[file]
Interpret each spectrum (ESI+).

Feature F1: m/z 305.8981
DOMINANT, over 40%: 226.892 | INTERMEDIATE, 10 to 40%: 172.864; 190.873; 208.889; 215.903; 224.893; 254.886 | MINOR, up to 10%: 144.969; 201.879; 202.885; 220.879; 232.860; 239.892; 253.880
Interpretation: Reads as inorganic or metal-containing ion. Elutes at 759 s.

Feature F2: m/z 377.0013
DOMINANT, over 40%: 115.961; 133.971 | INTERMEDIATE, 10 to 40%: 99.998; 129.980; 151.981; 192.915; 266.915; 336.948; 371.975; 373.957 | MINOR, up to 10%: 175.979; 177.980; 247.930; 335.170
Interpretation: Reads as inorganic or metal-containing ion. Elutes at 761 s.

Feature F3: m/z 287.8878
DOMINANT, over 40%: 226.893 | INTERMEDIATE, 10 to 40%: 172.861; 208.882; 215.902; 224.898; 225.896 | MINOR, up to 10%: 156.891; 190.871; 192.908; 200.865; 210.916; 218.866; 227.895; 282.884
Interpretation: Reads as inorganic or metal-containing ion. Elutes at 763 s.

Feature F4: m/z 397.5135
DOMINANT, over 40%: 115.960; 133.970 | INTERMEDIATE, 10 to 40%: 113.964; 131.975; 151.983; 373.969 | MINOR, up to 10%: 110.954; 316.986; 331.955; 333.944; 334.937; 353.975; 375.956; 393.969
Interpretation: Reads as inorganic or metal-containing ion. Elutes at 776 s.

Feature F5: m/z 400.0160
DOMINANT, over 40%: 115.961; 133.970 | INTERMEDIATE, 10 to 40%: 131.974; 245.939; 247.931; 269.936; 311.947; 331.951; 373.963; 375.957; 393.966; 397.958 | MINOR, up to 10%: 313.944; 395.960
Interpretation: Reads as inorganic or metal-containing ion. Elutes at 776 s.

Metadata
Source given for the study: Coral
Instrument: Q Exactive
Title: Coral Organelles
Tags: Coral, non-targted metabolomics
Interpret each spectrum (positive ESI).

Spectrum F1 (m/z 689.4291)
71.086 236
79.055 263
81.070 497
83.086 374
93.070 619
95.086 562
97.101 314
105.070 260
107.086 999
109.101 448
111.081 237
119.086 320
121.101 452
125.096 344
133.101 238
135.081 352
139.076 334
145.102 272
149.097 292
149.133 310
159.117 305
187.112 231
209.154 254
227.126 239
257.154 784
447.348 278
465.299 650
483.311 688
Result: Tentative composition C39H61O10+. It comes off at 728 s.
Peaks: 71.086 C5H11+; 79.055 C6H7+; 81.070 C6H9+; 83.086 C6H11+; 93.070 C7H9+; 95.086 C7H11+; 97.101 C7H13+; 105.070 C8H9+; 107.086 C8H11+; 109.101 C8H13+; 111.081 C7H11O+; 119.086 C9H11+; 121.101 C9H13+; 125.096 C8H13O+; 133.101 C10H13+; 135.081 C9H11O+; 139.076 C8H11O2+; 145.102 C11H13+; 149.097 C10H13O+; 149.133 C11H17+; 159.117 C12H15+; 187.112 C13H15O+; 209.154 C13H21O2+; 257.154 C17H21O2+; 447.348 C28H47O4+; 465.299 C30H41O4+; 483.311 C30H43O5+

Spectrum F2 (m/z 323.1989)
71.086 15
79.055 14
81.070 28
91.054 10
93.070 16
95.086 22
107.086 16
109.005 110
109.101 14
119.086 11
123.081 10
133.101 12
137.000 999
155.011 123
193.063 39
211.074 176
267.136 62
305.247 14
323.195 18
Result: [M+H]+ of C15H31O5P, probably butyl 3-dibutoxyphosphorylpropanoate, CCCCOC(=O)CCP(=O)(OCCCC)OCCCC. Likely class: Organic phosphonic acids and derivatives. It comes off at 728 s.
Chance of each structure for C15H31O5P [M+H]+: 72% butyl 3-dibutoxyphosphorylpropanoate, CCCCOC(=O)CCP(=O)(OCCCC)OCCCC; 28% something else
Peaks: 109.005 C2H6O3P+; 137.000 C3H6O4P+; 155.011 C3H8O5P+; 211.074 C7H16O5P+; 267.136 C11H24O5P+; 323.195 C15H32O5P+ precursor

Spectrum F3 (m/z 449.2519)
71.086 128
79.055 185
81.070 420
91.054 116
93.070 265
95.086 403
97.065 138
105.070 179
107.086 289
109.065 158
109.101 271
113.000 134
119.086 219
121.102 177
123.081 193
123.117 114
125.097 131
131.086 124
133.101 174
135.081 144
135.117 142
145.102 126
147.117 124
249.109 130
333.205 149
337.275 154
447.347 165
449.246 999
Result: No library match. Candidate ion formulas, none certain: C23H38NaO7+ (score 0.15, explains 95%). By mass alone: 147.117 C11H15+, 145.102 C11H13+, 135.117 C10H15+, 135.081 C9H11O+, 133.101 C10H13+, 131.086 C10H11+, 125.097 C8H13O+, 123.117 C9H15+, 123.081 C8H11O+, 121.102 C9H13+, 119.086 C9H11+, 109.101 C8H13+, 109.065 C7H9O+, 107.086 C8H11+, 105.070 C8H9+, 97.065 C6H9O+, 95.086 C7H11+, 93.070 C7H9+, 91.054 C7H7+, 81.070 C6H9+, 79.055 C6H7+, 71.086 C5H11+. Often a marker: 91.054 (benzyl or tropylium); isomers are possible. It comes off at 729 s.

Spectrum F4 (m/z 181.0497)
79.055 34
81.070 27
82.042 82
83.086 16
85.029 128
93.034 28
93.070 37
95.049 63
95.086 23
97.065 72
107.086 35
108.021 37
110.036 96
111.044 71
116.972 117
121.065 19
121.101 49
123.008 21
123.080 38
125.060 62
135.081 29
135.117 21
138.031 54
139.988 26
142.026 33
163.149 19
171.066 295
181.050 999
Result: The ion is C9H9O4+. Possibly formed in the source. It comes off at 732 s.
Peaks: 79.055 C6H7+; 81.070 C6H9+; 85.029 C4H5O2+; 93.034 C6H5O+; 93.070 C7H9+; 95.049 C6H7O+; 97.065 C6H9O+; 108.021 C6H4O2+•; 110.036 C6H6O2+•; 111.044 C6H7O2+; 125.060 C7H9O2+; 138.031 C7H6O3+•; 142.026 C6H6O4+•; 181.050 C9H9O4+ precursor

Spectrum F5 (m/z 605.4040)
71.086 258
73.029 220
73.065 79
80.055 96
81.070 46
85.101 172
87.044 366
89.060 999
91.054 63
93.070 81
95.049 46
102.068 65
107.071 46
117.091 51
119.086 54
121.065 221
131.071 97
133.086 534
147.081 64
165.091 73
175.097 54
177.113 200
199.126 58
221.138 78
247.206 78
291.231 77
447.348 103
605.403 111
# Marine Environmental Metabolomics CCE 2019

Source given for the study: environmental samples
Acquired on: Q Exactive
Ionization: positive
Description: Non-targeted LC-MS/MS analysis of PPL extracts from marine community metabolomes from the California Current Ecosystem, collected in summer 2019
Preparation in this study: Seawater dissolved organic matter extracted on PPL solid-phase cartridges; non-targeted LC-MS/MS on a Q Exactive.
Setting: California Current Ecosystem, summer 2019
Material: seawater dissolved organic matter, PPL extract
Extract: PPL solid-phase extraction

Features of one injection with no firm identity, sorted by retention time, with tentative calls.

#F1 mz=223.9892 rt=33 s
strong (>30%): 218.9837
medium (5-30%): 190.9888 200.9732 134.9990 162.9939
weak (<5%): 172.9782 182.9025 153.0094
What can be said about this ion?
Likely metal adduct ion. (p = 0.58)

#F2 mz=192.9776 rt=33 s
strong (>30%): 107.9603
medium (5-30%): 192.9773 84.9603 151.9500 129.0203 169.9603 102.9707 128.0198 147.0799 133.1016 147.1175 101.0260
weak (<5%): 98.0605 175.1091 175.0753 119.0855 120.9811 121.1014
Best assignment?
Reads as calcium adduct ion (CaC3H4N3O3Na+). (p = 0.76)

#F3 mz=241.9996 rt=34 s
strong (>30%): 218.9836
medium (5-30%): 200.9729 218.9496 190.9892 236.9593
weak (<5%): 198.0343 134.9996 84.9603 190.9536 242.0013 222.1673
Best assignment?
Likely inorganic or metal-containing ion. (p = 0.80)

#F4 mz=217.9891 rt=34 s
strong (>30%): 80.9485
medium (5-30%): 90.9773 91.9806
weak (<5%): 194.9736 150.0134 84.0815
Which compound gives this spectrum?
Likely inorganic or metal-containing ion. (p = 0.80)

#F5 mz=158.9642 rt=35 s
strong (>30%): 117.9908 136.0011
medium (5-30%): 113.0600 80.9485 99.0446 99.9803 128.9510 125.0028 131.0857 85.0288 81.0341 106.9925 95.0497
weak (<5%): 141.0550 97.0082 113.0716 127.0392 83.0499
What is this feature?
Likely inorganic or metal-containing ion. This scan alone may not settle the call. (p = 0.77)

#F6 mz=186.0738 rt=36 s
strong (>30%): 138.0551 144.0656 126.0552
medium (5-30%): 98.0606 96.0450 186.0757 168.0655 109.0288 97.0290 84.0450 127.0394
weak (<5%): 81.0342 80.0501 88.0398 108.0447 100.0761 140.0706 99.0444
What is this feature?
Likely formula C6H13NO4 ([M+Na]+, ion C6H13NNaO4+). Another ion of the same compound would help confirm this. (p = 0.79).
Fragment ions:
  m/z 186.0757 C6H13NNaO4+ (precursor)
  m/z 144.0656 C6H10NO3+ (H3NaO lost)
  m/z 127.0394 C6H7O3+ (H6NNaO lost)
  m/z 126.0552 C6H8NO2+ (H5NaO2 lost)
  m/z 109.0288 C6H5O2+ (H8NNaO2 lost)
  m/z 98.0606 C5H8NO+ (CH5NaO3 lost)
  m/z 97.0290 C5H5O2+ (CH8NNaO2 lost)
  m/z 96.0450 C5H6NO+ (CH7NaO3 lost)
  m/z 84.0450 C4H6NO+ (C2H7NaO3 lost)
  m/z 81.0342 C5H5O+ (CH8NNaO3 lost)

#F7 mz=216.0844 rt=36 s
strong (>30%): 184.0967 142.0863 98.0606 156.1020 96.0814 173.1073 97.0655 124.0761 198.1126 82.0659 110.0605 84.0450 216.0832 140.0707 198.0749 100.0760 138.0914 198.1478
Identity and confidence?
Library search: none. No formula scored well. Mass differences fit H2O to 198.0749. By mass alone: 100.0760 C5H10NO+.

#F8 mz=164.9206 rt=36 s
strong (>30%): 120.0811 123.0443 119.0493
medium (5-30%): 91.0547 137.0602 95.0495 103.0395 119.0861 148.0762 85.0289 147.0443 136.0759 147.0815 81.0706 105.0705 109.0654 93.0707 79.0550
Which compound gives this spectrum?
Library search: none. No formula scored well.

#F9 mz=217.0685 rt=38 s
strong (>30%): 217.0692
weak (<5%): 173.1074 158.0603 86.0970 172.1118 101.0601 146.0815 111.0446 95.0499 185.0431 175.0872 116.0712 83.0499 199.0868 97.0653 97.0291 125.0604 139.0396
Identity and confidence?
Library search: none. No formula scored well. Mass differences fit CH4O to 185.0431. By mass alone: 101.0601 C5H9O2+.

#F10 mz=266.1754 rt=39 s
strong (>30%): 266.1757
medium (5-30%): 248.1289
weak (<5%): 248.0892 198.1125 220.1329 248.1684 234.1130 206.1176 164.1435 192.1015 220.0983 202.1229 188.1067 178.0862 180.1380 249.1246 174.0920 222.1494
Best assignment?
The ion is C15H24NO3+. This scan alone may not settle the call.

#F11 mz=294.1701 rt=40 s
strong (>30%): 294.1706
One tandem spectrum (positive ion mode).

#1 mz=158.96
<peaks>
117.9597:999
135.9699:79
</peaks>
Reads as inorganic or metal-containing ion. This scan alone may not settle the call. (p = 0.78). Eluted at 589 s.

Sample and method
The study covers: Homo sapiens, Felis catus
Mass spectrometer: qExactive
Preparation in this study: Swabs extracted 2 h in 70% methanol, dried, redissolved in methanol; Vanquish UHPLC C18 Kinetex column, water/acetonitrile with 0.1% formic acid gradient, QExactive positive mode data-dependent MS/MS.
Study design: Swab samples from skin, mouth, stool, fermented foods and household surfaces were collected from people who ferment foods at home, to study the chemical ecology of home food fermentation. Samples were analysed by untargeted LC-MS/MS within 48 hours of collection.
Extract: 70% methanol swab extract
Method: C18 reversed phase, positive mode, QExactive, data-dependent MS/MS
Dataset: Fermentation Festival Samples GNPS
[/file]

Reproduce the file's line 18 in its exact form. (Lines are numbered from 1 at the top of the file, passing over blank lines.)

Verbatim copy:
Source given for the study: Coral